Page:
Environmental Legislation Not Finished

During the 2020 Legislative Session the Legislature came close to passing key environmental bills, but unfortunately, the chaos of Covid-19 allowed disagreements between the House, Senate, and Executive Branch to impact other essential, unfinished business. As they reconvene in the Special Session, important social topics addressing the social unrest over systemic racism are sure to occupy their minds. However, we feel that there is still ample opportunity to come to agreement on critical legislation for the environment.

Anglers on Lake of the Isles, Minneapolis

An important piece of legislation that should be included is the Minnesota River Basin Water Quality and Storage program that was included in the Senate environment bill. The Minnesota River is changing and growing as a result of high rainfall events with the resulting side effects of runoff and erosion. This program will compensate landowners who are willing to provide storage for excess water on their land during critical times of the year. This will protect infrastructure and improve water quality (a critical state and public health goal), while also recognizing the sacrifices that landowners have to make to put these projects on their land. It is the result of many years of work and has significant, bipartisan support in the Minnesota River basin. On top of that, passing it now gives the state time to attract federal dollars to pay for projects.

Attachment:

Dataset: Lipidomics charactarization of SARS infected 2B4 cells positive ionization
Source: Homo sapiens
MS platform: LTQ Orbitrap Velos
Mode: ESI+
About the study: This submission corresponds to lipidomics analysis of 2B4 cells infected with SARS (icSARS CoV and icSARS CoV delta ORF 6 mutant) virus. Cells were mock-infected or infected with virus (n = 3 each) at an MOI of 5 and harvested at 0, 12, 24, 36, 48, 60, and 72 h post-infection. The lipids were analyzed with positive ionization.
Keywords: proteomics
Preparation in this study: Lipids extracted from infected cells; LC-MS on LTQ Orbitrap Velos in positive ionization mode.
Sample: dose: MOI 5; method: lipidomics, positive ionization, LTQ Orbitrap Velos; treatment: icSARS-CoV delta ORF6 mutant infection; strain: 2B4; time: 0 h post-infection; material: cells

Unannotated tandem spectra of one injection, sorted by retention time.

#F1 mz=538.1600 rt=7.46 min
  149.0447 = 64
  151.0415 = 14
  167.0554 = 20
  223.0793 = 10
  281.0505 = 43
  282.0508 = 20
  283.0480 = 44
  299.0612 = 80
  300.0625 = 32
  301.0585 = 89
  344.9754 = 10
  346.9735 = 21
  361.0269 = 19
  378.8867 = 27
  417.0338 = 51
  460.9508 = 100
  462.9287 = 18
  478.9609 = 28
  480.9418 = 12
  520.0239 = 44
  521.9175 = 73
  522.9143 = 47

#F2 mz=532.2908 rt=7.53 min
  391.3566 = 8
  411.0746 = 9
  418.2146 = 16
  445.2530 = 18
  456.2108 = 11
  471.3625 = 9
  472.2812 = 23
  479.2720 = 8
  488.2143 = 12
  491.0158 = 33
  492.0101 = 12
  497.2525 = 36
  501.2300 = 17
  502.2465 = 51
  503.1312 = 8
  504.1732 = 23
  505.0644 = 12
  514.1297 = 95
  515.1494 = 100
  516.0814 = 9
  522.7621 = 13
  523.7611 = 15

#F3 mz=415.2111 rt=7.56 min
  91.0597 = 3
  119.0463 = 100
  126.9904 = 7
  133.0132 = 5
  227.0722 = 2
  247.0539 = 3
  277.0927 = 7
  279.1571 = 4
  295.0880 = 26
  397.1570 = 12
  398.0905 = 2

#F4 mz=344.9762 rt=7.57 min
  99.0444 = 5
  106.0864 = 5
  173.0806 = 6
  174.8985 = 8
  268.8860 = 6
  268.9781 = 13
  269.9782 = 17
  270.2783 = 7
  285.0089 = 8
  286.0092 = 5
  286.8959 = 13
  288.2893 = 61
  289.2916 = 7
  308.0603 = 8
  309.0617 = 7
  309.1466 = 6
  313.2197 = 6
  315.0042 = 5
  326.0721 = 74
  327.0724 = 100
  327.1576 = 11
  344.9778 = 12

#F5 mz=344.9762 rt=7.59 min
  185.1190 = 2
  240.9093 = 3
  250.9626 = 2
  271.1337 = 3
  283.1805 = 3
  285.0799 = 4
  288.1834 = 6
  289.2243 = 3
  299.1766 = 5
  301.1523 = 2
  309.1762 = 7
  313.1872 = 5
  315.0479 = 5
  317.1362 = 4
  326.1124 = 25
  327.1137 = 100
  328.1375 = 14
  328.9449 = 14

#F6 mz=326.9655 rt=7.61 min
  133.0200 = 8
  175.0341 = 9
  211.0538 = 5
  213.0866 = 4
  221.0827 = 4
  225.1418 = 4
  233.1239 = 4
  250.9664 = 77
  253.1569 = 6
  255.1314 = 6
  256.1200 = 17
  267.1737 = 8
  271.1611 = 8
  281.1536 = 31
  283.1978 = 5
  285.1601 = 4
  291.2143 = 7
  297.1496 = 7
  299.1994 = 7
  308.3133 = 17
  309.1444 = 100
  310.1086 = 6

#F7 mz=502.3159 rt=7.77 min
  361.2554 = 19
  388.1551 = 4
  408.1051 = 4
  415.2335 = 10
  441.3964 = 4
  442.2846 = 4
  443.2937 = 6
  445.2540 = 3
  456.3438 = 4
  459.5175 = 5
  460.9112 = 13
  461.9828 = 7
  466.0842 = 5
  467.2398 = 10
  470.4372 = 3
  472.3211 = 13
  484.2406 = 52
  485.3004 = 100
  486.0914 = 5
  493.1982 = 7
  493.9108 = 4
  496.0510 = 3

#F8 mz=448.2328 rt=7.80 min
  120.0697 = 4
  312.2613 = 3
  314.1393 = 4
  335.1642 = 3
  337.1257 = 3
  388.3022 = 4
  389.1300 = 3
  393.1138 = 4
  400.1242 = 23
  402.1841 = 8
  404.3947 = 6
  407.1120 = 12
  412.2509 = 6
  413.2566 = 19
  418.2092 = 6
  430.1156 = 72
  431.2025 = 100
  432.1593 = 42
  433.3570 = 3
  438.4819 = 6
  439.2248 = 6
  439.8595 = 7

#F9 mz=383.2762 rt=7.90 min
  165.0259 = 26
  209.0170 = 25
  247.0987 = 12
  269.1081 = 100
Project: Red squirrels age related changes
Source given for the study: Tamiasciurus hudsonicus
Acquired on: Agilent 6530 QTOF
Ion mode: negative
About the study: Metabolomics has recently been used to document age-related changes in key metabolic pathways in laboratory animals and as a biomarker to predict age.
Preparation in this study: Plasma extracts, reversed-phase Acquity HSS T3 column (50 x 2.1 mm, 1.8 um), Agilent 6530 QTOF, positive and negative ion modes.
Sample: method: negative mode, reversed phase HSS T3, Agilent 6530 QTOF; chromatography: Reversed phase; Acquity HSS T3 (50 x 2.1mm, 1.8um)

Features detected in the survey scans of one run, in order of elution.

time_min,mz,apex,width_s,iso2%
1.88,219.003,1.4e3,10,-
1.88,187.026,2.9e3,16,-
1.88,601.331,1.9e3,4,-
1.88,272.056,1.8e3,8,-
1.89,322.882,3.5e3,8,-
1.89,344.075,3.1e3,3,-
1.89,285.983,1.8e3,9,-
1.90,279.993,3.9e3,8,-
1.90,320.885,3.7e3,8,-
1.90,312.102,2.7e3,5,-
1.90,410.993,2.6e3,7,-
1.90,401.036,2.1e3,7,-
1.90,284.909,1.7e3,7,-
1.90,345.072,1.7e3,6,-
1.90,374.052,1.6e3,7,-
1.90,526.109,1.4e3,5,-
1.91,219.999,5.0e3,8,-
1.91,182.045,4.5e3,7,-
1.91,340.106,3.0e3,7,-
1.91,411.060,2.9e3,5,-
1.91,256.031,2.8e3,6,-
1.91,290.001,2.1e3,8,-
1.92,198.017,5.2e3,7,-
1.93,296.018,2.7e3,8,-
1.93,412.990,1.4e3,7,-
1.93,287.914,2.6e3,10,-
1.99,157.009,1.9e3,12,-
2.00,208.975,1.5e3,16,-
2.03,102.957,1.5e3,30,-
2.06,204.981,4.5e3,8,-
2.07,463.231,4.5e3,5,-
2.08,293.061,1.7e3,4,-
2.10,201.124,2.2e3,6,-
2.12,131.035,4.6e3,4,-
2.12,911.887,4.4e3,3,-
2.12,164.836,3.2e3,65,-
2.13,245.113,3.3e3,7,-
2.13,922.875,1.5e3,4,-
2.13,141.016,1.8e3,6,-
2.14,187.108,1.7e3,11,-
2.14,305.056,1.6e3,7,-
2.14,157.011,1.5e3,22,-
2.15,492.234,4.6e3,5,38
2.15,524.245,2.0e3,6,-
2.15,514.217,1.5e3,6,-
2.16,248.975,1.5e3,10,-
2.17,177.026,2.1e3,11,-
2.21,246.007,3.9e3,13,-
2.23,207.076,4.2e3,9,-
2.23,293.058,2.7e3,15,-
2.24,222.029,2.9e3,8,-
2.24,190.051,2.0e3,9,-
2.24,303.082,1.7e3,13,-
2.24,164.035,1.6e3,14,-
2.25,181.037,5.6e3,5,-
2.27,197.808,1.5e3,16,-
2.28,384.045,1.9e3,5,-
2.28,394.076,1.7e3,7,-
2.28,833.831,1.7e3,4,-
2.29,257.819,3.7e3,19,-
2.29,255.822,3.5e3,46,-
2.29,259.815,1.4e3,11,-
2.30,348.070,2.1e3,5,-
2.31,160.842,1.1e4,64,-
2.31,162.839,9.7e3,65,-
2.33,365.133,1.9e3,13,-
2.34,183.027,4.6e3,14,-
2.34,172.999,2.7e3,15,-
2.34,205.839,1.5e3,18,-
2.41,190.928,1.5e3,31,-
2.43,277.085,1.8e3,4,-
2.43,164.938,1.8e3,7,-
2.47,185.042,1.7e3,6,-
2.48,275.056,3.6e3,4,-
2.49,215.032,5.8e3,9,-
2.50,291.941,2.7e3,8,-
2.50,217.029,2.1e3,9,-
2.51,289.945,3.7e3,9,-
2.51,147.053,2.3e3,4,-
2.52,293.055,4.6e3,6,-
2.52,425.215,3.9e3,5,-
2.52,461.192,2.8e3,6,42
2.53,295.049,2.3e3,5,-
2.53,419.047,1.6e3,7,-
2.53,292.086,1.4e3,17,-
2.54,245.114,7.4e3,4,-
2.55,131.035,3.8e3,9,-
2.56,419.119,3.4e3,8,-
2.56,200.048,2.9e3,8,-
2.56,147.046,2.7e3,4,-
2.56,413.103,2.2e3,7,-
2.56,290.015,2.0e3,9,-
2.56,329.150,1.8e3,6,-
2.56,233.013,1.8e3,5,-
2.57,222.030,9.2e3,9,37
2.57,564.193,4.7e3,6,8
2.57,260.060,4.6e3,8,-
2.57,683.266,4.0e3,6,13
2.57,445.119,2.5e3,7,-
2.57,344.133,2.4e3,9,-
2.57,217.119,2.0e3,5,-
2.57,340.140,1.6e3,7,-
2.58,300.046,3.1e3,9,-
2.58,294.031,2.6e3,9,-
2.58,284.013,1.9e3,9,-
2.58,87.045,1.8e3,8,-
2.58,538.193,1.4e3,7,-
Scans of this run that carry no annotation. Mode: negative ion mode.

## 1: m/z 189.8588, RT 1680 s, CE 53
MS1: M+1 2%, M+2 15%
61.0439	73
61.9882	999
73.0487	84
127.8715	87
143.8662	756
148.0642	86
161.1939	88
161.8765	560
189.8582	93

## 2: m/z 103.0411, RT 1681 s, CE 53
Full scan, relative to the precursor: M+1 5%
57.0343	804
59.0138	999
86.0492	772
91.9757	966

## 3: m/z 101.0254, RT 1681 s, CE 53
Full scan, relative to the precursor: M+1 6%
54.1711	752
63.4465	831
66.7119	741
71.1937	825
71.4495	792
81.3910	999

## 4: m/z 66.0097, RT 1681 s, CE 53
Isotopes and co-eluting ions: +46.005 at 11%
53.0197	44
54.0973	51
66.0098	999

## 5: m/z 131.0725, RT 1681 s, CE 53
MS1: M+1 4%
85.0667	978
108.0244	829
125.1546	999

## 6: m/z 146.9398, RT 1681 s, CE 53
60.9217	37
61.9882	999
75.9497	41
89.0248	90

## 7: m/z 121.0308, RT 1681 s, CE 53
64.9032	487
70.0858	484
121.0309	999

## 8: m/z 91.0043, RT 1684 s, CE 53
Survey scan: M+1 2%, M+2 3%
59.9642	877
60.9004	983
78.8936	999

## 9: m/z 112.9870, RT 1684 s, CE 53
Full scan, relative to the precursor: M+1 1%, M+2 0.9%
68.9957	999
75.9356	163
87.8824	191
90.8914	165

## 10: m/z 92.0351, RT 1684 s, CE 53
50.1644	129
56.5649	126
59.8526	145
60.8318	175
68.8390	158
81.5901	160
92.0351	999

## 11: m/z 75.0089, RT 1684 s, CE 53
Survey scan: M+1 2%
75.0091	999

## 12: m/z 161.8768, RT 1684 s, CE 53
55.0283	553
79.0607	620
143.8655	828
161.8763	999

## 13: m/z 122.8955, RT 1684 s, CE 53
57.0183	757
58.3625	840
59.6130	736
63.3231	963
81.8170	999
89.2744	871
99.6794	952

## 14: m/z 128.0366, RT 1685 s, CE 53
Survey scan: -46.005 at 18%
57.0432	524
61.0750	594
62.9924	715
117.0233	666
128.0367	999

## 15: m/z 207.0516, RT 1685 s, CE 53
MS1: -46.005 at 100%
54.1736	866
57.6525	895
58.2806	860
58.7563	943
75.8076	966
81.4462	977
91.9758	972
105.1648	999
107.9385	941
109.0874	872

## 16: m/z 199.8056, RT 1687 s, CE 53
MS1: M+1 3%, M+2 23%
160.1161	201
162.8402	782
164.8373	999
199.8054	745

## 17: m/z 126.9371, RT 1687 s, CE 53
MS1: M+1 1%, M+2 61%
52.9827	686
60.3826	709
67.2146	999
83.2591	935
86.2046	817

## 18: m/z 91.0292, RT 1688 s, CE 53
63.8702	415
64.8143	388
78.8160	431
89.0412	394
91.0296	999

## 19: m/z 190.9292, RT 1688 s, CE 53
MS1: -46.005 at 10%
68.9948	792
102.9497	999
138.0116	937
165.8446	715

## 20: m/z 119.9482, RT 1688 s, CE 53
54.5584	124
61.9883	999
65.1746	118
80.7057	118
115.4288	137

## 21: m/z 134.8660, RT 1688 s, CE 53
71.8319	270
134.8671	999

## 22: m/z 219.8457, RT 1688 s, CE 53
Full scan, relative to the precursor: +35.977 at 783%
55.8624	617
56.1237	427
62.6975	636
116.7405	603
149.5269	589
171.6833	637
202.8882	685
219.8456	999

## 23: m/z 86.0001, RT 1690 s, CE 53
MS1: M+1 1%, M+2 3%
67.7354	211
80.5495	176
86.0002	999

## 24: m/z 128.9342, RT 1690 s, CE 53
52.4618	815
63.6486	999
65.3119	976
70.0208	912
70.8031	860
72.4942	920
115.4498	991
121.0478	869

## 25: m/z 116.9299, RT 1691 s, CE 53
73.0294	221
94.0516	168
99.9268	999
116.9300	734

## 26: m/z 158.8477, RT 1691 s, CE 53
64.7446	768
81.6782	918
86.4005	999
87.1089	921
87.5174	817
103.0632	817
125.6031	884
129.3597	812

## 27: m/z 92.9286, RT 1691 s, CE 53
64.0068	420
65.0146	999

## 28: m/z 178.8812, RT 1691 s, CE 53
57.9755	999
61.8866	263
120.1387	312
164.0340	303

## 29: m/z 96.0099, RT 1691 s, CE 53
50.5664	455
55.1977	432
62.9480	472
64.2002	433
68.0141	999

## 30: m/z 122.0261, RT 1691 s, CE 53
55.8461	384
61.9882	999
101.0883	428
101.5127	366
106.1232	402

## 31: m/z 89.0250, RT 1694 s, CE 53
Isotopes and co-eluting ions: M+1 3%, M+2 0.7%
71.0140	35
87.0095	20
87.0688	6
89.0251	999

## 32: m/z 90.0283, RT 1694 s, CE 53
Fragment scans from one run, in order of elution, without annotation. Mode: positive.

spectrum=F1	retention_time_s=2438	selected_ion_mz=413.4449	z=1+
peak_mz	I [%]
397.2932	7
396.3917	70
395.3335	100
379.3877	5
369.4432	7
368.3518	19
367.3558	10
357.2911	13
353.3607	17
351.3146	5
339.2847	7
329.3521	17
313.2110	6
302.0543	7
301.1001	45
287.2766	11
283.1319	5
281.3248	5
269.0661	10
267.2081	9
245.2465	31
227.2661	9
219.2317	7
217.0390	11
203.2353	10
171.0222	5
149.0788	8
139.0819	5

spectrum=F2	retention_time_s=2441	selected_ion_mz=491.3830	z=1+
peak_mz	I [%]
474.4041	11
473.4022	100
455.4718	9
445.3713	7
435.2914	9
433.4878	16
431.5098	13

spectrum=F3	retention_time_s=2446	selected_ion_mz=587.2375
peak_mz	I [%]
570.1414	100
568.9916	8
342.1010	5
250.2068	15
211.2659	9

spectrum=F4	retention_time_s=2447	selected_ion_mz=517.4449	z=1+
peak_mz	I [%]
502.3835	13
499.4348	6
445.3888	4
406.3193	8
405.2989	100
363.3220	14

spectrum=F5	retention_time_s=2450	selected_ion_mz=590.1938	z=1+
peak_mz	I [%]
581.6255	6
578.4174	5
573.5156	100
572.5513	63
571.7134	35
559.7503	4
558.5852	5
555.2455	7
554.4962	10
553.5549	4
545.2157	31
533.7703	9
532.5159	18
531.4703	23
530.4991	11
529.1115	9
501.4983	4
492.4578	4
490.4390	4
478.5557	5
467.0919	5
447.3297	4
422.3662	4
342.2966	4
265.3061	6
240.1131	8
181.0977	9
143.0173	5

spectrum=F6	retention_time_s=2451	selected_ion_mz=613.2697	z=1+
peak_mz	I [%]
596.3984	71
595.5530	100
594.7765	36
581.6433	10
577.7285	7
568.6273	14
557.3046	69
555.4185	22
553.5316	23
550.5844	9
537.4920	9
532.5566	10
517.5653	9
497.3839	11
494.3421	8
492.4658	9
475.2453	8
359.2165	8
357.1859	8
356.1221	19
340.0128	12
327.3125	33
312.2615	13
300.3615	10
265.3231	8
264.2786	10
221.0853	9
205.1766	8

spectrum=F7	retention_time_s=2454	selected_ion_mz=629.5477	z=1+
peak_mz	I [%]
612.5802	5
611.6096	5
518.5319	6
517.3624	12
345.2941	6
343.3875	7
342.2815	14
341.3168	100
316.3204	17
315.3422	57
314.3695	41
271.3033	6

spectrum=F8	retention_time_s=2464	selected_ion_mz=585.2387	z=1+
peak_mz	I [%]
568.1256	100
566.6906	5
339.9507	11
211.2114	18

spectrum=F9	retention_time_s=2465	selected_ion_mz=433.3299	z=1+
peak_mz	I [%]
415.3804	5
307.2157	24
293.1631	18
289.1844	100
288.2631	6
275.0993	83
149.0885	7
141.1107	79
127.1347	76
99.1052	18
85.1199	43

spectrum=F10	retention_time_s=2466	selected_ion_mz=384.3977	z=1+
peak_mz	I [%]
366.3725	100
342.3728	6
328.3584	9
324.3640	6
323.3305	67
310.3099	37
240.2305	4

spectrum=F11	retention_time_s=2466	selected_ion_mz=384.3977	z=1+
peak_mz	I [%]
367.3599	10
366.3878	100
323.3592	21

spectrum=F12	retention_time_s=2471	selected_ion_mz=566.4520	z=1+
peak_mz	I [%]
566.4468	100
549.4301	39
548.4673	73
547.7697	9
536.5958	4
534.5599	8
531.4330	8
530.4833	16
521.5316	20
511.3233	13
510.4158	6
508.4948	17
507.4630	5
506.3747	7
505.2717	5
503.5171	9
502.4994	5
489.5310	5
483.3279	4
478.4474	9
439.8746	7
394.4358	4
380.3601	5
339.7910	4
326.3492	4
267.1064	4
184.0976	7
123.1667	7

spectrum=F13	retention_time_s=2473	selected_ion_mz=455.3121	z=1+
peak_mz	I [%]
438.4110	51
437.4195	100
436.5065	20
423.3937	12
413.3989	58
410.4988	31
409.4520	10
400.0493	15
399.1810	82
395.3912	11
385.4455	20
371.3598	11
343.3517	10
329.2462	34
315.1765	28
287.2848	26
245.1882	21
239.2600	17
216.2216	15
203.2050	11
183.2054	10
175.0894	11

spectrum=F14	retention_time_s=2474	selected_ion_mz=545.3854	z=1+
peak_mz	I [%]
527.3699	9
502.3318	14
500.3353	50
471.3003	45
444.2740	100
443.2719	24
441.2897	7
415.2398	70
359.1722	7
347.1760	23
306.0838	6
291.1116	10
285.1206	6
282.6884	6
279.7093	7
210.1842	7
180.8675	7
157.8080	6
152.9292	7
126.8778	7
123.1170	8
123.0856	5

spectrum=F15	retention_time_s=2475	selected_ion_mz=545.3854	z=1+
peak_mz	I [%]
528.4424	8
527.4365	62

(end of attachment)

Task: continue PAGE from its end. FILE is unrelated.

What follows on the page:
Another piece of legislation that needs to be agreed upon is the comprehensive salt-applicator training program. This program, which is the result of years of community work, would help increase awareness and create a training program for best management practices for snow and ice removal. We all know how icy a Minnesota winter can be, however a growing number of waters in the metro will be too salty to support aquatic life if our current salt habit continues. The urban lakes that provide access to nature and fishing are those most at risk. This program is a common-sense, easy to understand solution to a problem that all Minnesotans can use. 

Finally, the Legislature can and should pass an LCCMR funding bill. Every year this bill funds vital research, restoration, and educational programs across the state. These projects provide valuable jobs, knowledge, and opportunities during this uncertain time. 

Freshwater continues to work to pass these critical pieces of legislation during the Special Session in the spirit of continuing to provide a healthy water ecosystem and safe drinking water for all. Access to water is a fundamental human right. 

– Carrie Jennings, research and policy director